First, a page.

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Emerson Union for Resident Assistants protest outside Emerson College President Jay Bernhardt's office on November 17, 2023. Photo by Frank Chen. Copyright 2023 Frank Chen.
Emerson Union for Resident Assistants protest outside Emerson College President Jay Bernhardt's office on November 17, 2023. Photo by Frank Chen. Copyright 2023 Frank Chen.

Administration refuses to voluntarily recognize the union, triggering an NLRB election and a protest

In a move that sparked campus-wide debate, Emerson College, in a Nov. 16 statement, declined to voluntarily recognize the Emerson Union for Resident Assistants despite overwhelming support from the resident assistants for unionization.

With 86% of the 82 RAs at the Boston campus (Emerson also has campuses in LA and at Kasteel Well in the village of Well in the Netherlands) having signed authorization cards to join the Office and Professional Employees International Union Local 153, EURA’s push for formal recognition of their new unit of OPEIU has been met with resistance from the college administration. 

The idea of unionizing was first raised about a month ago when Paramount Building RAs Nick Renteria and Anthony Paladino started talking to co-workers about problems with their jobs. Paladino had a contact working at OPEIU Local 153, so they decided to reach out to the union for help in strategizing, union training, one-on-one sessions, and legal assistance—then formed EURA. 

On Monday, Nov.13, at 9 a.m., EURA members delivered a letter to Associate Dean of Campus Life Christie Anglade and President Jay Bernhardt asking Emerson College to recognize their union. “We’ve also filed a petition to the National Labor Relations Board for a union election on the same day, as we anticipated Emerson College’s rejection of our request for voluntary recognition,” said Renteria.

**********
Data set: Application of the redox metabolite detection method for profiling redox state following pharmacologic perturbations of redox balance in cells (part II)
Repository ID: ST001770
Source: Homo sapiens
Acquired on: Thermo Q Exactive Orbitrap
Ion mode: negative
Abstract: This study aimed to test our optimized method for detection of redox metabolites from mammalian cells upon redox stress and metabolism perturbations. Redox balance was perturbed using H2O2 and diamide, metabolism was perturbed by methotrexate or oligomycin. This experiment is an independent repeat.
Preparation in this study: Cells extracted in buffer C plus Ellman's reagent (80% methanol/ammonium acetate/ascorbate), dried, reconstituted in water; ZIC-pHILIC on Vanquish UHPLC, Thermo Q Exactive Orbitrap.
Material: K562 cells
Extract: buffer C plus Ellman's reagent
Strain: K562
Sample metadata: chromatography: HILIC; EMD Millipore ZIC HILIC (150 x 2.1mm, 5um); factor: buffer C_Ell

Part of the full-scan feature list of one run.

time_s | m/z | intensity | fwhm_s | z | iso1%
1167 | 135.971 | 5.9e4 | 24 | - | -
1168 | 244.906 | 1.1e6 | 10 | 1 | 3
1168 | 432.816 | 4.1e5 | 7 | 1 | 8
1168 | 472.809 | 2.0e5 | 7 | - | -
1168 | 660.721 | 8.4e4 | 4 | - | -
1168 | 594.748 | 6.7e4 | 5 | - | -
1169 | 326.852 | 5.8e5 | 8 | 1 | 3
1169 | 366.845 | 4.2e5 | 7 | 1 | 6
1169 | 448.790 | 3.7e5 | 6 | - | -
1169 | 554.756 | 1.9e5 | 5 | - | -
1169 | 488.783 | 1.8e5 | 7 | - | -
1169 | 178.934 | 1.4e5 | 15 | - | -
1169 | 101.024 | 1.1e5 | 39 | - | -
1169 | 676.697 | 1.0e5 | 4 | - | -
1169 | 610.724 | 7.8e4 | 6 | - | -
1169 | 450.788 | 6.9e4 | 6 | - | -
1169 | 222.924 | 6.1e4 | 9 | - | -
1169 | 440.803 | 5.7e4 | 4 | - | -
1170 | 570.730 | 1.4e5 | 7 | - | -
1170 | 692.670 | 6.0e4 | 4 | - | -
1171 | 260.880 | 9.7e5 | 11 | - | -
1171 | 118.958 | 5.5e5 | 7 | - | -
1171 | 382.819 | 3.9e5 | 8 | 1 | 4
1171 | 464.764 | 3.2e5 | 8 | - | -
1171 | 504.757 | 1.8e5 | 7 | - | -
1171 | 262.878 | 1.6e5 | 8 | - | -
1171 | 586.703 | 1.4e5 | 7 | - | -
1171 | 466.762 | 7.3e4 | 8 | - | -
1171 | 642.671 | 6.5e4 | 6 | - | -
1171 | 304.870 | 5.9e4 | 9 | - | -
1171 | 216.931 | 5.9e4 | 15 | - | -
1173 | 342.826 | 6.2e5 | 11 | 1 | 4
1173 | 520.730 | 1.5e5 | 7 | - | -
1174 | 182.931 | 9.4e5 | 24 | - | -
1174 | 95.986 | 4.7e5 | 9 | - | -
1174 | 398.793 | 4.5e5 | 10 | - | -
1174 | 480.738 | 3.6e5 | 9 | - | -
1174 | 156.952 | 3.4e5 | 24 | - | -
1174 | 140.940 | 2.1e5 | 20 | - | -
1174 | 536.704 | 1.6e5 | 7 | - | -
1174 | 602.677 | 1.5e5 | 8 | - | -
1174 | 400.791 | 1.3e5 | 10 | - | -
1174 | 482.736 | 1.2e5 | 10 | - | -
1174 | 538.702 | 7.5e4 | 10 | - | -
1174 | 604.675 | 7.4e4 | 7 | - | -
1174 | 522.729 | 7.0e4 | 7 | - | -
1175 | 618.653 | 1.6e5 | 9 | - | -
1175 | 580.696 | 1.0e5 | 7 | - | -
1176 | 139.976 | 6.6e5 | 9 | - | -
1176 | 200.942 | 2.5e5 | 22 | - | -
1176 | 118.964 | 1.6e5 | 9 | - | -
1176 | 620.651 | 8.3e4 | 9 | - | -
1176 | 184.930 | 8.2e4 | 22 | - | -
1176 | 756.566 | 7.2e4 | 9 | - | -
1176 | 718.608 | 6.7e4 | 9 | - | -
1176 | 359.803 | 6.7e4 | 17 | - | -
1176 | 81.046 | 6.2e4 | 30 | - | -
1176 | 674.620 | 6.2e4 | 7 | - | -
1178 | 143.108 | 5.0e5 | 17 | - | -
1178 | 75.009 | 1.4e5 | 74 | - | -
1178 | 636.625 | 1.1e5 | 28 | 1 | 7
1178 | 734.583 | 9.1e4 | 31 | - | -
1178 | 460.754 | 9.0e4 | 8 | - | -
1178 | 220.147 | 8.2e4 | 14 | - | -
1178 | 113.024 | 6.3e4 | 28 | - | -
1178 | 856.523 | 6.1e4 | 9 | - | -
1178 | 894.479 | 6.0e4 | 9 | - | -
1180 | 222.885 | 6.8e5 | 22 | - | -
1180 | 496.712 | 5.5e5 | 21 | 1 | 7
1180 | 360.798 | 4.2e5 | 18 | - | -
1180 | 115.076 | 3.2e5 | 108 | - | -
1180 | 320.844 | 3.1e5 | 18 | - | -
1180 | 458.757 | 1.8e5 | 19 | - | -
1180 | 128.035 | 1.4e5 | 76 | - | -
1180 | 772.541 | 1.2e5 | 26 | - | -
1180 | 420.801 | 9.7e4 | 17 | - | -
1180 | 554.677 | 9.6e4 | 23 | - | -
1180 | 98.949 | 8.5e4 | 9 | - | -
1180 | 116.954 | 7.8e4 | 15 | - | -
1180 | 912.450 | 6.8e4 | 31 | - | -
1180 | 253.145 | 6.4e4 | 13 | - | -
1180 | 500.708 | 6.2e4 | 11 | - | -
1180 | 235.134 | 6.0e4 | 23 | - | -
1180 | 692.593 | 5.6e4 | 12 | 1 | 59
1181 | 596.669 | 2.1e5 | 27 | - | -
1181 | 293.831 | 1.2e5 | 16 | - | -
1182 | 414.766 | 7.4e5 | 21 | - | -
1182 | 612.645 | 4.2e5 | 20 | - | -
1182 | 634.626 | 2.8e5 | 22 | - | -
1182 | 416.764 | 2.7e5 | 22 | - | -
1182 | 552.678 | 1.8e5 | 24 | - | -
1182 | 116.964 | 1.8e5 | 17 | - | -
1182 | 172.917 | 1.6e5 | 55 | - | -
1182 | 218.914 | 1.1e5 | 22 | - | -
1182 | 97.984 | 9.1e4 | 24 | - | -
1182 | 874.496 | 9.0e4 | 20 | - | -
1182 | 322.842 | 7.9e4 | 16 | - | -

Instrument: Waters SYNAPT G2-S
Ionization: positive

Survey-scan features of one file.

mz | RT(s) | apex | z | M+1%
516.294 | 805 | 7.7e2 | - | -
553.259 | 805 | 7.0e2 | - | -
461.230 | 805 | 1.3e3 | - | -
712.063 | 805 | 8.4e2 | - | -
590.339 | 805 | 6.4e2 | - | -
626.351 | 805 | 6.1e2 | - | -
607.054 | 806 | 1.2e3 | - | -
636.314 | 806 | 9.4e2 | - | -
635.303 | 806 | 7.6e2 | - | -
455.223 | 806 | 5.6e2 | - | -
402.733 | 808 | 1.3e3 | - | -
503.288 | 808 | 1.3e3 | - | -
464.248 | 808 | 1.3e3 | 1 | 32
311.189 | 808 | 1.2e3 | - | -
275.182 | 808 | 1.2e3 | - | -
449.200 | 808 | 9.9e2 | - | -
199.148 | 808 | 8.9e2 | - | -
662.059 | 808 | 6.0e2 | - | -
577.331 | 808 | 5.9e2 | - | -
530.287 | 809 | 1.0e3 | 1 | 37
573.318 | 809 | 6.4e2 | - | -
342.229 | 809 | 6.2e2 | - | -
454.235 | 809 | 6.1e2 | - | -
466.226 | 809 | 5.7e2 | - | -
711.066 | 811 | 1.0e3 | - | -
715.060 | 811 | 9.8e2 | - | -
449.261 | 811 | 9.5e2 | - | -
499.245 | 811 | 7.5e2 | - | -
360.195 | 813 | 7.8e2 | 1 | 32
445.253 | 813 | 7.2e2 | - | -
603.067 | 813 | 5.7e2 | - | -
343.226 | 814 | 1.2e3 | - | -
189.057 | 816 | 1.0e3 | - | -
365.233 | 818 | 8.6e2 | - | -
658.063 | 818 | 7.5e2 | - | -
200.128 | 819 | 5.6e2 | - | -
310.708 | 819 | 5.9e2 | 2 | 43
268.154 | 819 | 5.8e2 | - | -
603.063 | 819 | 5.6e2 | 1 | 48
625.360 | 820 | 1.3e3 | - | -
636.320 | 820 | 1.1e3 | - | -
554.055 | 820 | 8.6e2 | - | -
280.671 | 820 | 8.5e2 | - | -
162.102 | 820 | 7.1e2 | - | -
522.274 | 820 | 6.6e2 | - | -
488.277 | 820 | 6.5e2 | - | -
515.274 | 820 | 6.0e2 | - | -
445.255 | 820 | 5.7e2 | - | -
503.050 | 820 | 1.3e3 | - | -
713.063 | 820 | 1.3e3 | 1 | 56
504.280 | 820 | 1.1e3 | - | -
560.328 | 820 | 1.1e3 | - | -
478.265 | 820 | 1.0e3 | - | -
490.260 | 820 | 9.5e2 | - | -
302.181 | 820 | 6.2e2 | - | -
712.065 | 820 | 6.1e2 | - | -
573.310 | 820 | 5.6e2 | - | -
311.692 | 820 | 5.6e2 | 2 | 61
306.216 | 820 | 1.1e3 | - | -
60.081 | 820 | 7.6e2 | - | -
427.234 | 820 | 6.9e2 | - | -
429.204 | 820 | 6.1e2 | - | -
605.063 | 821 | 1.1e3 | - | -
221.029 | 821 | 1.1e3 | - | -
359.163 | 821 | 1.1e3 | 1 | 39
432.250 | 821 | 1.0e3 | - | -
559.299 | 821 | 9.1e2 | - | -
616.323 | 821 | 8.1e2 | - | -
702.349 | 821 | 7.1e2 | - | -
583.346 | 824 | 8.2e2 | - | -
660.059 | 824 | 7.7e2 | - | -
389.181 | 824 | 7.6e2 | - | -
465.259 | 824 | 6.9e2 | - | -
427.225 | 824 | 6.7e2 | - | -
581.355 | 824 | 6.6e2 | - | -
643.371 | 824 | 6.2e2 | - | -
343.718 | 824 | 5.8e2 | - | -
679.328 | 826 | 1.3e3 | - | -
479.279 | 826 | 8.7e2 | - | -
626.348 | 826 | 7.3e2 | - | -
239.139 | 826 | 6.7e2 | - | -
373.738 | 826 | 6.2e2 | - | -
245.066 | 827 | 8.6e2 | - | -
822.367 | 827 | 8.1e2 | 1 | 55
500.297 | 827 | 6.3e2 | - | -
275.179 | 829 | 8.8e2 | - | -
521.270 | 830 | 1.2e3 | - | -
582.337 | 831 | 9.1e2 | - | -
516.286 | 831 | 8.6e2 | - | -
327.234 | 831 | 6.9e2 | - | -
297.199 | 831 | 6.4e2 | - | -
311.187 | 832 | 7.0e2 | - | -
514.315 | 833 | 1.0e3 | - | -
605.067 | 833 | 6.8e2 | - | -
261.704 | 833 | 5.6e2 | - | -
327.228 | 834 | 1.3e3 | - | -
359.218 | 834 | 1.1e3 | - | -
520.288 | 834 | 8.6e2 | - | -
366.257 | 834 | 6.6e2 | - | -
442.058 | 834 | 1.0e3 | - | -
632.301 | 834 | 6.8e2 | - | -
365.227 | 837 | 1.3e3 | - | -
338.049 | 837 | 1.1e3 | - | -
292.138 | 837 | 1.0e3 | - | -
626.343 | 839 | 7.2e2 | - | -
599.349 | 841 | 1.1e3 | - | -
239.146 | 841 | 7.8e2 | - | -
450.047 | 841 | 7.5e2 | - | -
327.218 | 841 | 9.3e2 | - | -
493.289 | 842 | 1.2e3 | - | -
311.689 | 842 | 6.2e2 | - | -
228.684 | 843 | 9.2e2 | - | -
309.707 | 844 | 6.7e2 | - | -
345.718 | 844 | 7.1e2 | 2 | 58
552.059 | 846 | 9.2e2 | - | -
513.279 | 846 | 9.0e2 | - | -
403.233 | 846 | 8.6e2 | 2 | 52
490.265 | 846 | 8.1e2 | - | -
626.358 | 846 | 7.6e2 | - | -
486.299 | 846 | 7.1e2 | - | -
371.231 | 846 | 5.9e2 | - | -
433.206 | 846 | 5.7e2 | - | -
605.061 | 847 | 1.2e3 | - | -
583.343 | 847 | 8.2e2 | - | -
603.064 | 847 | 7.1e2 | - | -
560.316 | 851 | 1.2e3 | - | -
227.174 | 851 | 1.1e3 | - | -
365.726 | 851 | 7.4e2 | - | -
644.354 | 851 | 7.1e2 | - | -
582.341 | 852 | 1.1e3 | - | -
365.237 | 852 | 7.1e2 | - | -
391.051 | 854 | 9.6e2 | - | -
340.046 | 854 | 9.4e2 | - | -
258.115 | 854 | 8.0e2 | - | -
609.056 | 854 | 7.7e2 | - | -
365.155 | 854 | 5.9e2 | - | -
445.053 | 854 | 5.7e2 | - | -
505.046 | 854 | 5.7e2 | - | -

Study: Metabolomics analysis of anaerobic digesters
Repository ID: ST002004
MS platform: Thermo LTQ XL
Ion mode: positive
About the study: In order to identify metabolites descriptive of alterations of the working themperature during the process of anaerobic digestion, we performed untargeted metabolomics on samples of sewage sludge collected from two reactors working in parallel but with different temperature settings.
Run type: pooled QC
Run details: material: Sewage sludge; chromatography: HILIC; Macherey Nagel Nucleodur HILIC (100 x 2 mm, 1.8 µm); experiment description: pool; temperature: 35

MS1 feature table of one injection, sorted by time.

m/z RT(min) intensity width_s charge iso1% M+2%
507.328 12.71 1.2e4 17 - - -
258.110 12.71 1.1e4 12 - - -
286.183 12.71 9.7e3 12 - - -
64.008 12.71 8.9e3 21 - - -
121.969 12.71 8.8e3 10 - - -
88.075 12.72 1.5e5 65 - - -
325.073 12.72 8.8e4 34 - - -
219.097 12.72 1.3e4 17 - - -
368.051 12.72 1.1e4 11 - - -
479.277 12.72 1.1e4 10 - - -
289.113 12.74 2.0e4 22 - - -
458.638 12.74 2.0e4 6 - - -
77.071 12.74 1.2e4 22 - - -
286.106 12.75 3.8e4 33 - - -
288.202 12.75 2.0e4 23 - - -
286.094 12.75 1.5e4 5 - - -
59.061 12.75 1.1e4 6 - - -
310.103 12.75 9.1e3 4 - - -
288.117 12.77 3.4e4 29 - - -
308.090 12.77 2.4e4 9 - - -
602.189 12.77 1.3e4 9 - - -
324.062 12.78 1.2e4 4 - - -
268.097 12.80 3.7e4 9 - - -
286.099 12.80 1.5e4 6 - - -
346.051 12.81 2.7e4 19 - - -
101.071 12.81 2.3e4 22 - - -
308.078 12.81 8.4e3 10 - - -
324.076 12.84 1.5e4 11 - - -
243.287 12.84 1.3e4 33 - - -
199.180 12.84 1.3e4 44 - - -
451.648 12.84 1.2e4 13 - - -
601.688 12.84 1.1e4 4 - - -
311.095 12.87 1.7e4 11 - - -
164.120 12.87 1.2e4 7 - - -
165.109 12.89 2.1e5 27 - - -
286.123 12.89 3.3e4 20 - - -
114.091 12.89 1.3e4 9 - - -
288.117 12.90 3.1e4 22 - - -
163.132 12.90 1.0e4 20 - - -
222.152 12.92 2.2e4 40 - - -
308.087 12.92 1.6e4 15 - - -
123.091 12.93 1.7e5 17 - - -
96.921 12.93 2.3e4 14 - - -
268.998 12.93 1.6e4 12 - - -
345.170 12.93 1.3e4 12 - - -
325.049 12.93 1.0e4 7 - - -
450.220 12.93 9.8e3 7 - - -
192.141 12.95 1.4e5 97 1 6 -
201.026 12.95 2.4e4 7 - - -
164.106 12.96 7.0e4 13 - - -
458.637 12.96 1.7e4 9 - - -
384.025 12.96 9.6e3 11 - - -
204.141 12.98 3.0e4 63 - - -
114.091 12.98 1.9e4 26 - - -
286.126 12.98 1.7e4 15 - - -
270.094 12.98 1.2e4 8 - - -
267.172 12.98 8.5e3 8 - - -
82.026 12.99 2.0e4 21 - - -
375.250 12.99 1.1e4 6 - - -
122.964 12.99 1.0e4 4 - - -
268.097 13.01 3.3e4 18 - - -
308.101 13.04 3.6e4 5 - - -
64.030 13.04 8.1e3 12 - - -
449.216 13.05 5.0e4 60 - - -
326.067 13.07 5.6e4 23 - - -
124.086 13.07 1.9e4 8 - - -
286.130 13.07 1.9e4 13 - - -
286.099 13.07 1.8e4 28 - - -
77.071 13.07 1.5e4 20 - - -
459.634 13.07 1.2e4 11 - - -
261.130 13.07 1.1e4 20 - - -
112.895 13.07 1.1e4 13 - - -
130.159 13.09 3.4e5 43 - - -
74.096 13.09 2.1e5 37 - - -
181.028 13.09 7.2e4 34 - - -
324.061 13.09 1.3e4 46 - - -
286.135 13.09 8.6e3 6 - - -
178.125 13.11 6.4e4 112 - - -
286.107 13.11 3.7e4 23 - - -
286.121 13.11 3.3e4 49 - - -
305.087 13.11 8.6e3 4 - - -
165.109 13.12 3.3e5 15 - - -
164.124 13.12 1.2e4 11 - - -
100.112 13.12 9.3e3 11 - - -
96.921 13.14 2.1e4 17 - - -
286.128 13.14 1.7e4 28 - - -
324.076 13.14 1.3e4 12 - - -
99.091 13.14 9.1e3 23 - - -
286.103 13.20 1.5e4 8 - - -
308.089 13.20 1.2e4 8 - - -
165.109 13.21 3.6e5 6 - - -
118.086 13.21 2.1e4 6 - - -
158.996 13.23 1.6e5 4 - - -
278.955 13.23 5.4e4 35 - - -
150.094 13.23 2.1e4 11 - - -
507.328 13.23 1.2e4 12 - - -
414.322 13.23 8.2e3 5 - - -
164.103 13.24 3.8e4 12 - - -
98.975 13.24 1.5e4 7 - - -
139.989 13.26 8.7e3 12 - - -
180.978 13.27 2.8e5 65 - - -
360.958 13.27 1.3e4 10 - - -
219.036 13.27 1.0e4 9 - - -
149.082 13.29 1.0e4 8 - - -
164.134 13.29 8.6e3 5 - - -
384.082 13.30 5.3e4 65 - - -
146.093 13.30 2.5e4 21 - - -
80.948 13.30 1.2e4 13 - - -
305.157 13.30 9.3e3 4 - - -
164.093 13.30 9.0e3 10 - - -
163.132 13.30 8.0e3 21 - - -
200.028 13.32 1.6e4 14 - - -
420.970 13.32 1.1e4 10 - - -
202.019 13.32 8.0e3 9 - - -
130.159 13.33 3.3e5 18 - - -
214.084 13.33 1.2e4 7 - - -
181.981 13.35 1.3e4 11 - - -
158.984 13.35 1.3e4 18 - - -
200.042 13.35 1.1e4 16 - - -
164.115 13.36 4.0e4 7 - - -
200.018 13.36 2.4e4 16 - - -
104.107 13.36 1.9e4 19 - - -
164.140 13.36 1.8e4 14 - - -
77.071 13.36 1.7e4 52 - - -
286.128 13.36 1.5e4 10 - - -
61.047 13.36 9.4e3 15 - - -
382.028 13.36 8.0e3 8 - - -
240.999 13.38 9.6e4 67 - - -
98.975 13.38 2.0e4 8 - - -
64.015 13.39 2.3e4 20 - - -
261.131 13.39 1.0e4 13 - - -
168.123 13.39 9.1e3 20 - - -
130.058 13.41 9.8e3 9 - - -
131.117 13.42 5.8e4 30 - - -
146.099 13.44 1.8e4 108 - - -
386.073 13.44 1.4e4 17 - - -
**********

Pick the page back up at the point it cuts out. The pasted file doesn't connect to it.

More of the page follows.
This standoff has led EURA to petition the National Labor Relations Board for a union election to formalize their status. In response to this escalating situation, a substantial rally was organized, drawing attention to the concerns and demands of the resident assistants. 

On Nov. 17, about 20 RAs rallied in front of Green Line Boylston T stop, right under the college president’s office on the top floor of the Ansin Building. Several members of the Emerson Staff Union-Service Employees International Union Local 888 and the Emerson College Chapter of the American Association of University Professors, representing the full-time faculty of Emerson College, were also present at the scene to show support.

Renteria shared EURA’s goals, “The main issues we wanted to address are increasing wages or benefits, redesigning break duties, and, most importantly, increasing communication and transparency with the decision-makers.”

In September, the United Labor of Tufts Resident Assistants voted to sign a union contract in agreement with Tufts University, shedding light on the possible future of EURA. “Honestly, a lot of our early messaging was about Tufts union,” said Sophie Severs, EURA’s PR representative, “If they can do it (unionize), so can we. Ultimately, we are not here bargaining only for money. We are trying to create a better environment for our community so everyone can enjoy being a part of it.” 

As Emerson College gears up for the NLRB election, the dispute between the administration and the union highlights a pivotal moment in the conversation about labor rights in academic settings nationwide. The standoff, mirroring similar movements at institutions like Tufts University, has galvanized the campus community, fostering a deeper dialogue about fair treatment and decent work conditions for college workers—and highlighting the power of collective action. 

Regardless of the election’s outcome, this episode marks a significant chapter in the evolving relationship between student workers and university administrations, with potential implications far beyond the confines of Emerson College. 

Neither Danielle Merrill, director of Housing & Residential Education at Emerson, nor Pres. Bernhardt responded to requests for comment by HorizonMass.

This article was produced for HorizonMass, the independent, student-driven, news outlet of the Boston Institute for Nonprofit Journalism, and is syndicated by BINJ’s MassWire news service.

Frank Chen (he/him) is a HorizonMass reporter. A journalist and photographer at Emerson College, he focuses on social justice and local news with a passion for investigative journalism. As an Emerson student, he is a founding member of the AAJA Emerson Chapter. He loves traveling and listening to live music whenever he is free.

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